Literary arts stamp series pays homage to multi-genre author
âUrsula once said that she wanted to see science fiction break through the old convention walls and strike right into the next wall – and start smashing it too,â said Joseph corbett, chief financial officer and executive vice president of the US Postal Service, who was responsible for the stamp ceremony. “She felt that the ideas represented in her fiction could help people become more aware of other ways of doing things, of other ways of being and of helping people wake up.”
Joining Corbett for the ceremony were India Downes-Le Guin, granddaughter of Ursula K. Le Guin; Linda long, University of Oregon Libraries; Amy wang, columnist, The Oregonian; and Martha Ullman West, artistic writer.
The stamp features a portrait of The Guin based on a 2006 photograph with a background that references the winter world and the characters she created in “The Left Hand of Darkness”. Designed by Donato Gionacola, with Antonio AlcalÃ¡ as artistic director, Guin’s the name appears at the bottom of the stamp. The words “United States“and” THREE ONCE “are printed vertically on the left side.
The value of these Forever stamps will always be equal to the current price of 3 ounce First Class Mail. The news of the Ursula K. Le Guin stamp is shared with the hashtag #UrsulaKLeGuinStamp.
Born in Berkeley, California, in 1929, Ursula Kroeber Le Guin was interested from an early age in Native American cultures. It was a fascination that would influence his later work. After graduating from Radcliffe College in 1951 and obtaining a master’s degree in Columbia university in 1952, she began to explore the potential of science fiction and fantasy in the early 1960s, publishing her first novel, “Rocannon’s World”, in 1966. The novel intertwines elements of fantasy and fantasy. science fiction – and inspired two sequels – while also establishing a setting for many subsequent novels and stories.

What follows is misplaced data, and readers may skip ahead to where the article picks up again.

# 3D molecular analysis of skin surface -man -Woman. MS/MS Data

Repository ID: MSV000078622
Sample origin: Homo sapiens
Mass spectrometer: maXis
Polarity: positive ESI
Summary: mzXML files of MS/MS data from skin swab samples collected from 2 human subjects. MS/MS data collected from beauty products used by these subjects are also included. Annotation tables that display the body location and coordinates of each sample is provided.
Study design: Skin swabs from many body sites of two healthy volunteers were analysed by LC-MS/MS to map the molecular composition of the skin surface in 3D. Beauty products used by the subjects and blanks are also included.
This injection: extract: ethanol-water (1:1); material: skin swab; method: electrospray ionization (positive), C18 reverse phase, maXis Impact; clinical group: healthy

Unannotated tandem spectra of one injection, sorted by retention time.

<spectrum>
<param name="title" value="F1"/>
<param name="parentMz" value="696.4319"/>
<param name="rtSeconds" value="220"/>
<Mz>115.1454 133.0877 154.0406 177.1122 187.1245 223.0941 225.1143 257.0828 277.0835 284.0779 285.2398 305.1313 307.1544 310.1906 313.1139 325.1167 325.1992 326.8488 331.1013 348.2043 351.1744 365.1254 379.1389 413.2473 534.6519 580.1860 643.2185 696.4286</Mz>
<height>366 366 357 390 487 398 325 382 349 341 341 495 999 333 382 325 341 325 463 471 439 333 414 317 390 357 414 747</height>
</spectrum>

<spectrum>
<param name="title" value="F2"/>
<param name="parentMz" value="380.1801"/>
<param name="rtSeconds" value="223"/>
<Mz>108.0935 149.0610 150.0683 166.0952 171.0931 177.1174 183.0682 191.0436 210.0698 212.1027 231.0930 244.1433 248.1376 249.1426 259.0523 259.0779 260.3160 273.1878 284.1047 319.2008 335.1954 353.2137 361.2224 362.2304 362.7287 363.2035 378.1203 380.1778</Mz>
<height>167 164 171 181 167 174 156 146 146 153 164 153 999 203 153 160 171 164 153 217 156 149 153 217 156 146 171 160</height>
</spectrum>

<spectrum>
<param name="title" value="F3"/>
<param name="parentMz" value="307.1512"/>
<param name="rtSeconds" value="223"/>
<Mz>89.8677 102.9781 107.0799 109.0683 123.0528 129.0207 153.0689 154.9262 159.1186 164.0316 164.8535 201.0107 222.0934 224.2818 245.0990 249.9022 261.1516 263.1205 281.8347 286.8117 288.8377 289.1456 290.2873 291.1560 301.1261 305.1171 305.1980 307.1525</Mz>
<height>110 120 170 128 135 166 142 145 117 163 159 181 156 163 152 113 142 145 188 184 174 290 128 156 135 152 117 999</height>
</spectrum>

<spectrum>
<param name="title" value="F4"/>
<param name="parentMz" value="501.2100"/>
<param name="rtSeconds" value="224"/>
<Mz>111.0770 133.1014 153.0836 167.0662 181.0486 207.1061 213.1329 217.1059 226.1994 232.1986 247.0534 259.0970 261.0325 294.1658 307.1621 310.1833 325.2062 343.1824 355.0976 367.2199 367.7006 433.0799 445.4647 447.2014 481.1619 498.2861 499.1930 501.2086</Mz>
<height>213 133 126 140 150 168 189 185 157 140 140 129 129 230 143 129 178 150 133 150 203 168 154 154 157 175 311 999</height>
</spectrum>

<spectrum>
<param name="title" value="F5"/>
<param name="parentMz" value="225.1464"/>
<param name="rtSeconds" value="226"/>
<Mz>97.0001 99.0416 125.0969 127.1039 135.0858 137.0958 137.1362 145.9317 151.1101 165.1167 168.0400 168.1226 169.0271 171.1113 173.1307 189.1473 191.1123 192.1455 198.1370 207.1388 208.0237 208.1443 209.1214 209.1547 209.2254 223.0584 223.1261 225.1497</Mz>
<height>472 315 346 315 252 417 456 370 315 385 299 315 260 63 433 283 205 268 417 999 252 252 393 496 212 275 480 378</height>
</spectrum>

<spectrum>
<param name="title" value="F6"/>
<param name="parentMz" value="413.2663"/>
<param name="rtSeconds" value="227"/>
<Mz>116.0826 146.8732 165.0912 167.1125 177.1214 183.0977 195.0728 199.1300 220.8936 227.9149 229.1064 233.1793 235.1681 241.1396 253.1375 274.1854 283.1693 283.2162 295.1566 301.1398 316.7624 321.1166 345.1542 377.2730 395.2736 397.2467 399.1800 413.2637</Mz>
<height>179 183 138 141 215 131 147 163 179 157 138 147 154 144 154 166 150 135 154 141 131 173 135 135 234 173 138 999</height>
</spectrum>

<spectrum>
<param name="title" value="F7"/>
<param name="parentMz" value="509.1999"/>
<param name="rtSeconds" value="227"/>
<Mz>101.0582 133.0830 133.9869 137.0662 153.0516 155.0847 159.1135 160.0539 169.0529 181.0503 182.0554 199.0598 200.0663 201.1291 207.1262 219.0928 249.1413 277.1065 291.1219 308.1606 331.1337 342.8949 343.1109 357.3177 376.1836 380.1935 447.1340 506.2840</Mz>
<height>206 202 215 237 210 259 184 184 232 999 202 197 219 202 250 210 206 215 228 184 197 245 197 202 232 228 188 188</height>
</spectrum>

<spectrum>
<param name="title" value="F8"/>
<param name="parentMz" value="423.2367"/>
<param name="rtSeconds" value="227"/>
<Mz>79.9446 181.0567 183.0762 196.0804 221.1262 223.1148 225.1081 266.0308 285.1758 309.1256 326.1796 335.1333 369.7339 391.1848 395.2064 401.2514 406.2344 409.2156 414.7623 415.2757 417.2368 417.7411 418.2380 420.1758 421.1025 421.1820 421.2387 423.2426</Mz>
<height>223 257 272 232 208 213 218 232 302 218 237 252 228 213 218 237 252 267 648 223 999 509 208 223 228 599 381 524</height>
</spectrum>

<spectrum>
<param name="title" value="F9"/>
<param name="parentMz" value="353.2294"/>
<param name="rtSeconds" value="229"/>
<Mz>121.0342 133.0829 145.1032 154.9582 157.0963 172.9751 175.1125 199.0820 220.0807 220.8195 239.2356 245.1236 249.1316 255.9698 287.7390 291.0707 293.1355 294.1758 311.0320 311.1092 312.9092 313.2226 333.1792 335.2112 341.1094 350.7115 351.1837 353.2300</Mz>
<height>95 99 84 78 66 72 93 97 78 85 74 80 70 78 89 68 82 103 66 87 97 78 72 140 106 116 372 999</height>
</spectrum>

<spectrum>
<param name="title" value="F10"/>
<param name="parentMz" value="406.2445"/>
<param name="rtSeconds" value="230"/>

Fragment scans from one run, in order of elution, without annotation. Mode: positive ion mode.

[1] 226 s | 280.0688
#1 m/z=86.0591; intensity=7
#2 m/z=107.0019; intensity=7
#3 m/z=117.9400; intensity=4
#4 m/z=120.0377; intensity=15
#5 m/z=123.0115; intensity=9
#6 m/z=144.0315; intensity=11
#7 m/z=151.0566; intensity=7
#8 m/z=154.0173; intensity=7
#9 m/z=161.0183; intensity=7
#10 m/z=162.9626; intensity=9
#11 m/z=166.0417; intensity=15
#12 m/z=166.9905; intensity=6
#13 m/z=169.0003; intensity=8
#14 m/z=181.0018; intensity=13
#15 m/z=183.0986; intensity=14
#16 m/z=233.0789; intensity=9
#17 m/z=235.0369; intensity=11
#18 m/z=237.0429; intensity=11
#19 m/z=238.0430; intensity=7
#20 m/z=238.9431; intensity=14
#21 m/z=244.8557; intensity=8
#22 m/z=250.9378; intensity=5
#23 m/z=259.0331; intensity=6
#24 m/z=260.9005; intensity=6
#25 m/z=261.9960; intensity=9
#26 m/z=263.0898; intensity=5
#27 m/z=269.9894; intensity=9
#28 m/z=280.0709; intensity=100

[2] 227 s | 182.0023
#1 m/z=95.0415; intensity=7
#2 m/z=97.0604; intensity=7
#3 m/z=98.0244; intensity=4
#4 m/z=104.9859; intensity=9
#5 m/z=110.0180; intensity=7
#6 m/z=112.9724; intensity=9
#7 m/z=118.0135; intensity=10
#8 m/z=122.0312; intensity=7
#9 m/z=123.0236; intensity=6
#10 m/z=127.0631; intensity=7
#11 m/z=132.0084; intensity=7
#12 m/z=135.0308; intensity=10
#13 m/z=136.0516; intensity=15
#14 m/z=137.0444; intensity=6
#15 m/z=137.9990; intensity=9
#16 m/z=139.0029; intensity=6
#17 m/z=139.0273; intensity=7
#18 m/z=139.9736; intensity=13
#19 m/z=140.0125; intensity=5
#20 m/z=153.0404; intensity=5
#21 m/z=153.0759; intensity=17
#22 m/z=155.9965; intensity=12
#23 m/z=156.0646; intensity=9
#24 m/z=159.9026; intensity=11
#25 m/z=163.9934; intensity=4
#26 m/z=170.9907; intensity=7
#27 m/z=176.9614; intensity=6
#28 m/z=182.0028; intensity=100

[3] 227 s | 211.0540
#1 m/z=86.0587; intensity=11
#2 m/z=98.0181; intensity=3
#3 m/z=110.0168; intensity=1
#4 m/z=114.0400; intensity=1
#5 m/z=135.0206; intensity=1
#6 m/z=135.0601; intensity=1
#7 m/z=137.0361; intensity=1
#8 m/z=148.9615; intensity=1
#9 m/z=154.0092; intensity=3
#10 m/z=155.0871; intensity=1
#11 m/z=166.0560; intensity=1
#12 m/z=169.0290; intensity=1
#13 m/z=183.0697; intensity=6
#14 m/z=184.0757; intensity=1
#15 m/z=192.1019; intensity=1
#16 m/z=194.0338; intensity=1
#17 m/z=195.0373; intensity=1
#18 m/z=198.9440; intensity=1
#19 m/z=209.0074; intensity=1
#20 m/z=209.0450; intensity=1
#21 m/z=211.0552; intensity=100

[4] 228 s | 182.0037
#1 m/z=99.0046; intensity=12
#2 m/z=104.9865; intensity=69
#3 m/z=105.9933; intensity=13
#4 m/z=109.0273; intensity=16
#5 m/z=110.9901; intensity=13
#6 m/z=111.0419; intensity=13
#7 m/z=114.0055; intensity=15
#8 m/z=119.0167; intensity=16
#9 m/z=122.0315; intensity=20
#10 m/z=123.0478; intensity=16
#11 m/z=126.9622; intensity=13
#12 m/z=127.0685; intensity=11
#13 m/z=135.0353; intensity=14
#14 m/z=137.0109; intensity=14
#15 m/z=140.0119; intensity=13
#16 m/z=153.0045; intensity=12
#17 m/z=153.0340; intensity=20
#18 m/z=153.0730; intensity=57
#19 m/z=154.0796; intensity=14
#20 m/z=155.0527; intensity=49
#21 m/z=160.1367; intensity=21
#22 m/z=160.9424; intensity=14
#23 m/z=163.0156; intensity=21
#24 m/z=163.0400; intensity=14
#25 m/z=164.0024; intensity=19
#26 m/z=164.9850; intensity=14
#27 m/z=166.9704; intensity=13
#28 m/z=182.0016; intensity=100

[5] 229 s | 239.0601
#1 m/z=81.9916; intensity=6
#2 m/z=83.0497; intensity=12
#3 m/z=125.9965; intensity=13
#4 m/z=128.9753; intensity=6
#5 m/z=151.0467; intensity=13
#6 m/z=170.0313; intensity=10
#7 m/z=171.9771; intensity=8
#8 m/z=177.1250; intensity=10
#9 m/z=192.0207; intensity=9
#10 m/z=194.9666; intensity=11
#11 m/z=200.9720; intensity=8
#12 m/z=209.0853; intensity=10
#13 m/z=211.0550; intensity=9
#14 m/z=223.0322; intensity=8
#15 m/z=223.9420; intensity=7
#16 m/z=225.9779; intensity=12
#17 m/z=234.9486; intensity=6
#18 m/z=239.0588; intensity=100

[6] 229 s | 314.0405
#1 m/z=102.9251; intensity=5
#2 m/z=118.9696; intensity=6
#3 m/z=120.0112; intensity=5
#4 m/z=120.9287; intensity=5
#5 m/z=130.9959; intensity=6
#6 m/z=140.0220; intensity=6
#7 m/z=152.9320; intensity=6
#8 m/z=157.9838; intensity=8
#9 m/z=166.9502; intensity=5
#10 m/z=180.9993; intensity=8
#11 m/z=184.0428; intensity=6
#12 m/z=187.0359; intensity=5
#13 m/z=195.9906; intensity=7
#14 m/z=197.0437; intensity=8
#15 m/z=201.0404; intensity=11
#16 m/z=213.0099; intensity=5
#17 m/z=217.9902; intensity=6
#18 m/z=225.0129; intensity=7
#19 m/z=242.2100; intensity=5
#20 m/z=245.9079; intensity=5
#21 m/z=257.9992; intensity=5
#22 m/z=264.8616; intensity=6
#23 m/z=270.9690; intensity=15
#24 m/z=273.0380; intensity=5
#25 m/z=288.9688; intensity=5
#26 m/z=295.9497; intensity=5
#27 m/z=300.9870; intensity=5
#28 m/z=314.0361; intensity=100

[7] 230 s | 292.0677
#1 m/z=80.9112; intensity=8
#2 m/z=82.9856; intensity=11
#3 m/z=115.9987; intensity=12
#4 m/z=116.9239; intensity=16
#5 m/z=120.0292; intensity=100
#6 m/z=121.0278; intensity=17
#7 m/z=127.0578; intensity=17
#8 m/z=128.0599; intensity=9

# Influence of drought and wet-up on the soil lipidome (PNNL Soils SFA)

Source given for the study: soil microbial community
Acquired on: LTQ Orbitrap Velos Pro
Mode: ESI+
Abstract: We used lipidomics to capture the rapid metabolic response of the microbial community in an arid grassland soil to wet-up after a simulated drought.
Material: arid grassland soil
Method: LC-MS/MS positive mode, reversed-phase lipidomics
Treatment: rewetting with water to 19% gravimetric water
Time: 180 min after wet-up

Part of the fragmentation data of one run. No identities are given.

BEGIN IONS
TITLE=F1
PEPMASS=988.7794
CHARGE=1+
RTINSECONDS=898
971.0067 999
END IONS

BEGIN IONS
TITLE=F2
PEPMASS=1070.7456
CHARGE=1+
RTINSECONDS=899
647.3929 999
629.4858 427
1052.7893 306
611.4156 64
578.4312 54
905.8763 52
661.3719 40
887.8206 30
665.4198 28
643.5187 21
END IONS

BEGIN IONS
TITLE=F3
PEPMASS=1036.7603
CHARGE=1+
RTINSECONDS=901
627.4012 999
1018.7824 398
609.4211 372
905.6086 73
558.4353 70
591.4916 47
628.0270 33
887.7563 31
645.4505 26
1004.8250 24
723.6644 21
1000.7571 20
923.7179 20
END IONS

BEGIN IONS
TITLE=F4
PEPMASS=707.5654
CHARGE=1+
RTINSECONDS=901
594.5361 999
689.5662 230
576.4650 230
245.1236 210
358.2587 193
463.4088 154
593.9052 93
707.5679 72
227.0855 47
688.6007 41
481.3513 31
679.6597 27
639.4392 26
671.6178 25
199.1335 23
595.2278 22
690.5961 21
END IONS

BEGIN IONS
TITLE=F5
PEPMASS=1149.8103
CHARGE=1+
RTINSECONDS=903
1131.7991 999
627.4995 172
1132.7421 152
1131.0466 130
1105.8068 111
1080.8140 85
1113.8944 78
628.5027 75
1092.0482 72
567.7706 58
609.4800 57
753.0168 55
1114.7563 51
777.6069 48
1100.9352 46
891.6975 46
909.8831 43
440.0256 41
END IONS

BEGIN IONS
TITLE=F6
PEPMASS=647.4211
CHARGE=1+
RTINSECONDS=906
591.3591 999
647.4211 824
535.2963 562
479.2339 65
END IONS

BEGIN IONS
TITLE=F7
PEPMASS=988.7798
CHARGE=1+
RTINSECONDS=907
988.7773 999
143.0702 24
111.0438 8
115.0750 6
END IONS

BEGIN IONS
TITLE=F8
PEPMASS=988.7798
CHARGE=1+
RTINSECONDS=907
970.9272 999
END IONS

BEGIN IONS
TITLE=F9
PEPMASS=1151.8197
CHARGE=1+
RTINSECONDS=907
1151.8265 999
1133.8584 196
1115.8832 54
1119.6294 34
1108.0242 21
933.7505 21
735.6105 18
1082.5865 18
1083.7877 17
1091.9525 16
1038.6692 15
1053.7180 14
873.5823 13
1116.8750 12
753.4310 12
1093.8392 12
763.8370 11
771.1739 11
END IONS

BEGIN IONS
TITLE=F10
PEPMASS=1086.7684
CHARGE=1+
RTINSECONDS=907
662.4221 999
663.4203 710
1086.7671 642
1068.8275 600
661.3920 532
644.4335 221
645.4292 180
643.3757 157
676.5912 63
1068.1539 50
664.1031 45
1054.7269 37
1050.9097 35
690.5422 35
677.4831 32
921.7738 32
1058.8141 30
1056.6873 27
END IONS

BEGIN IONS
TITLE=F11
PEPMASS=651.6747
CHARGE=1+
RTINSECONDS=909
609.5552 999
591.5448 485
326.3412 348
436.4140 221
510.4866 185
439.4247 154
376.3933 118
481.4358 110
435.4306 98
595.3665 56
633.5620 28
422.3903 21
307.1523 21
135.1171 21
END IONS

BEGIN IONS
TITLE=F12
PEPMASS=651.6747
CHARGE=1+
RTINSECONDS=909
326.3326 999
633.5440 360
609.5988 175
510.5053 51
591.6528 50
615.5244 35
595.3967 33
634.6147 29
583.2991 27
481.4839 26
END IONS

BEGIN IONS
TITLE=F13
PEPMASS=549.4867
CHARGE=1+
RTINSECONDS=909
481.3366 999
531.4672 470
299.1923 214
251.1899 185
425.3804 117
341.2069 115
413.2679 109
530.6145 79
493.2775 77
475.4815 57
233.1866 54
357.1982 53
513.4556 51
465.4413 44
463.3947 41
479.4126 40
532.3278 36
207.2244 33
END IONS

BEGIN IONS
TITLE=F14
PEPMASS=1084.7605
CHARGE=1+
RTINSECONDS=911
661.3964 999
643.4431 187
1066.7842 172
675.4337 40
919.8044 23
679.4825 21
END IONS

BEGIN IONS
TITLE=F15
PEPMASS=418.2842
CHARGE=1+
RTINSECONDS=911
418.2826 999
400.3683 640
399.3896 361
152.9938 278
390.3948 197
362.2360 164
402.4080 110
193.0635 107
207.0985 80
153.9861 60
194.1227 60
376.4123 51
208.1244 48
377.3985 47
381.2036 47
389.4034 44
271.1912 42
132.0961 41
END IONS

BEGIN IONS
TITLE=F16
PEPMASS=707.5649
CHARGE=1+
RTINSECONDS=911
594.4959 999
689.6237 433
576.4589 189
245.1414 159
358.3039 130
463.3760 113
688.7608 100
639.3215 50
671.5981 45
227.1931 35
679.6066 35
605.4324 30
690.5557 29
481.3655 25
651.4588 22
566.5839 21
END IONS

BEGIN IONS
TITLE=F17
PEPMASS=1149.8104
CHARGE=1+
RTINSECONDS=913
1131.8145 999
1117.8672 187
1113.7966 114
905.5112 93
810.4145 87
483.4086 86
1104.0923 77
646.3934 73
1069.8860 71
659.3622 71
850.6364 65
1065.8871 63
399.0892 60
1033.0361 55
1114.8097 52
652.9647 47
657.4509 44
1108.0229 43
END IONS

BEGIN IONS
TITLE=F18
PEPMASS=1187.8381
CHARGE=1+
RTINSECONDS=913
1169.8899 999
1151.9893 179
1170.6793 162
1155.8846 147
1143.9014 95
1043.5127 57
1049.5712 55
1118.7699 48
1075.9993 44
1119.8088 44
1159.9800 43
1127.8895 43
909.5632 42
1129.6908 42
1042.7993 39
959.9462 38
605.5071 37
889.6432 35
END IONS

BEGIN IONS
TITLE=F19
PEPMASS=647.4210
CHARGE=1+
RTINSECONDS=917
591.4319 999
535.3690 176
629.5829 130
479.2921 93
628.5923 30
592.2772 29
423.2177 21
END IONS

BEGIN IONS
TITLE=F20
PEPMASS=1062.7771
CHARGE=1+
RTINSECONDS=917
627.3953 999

Guin’s the writings were clearly ahead of their time. In 1969, she published “The Left Hand of Darkness”, a novel about an Earth diplomat named Genly Ai, who travels to a winter planet where two nations are on the brink of war – and where the inhabitants have no fixed sex most of the time. The book, which won the Hugo and Nebula Awards in Science Fiction and Fantasy, broke new ground and was often hailed as the novel that continuously raised literary expectations for science fiction.
In addition to novels and fiction that have won him dozens of literary awards and legions of avid readers, The Guin also published volumes of poetry, wrote realistic stories about life in a small Oregon city ââand started a blog at the age of 81 that became the 2017 essay collection, âNo Time to Waste: Think About What Mattersâ. She has also published a translation of the classical Chinese philosophical and religious text, Tao Te Ching, the result of 40 years of Taoist reading and reflection.
The Guin is credited with championing the literary and artistic value of science fiction and fantasy, as well as encouraging more women to write and read fiction in both genres. At the same time, she has inspired many readers and writers of color by placing non-white characters at the center of her work and by approaching issues of racial injustice and colonialism in a nuanced manner. Through long-standing interests in mythology, anthropology, feminism and Taoism, as well as through her far-reaching translations, essays, poetry and non-fiction, The Guin demonstrated that no writer needs to be limited by genre boundaries.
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SOURCE U.S. Postal Service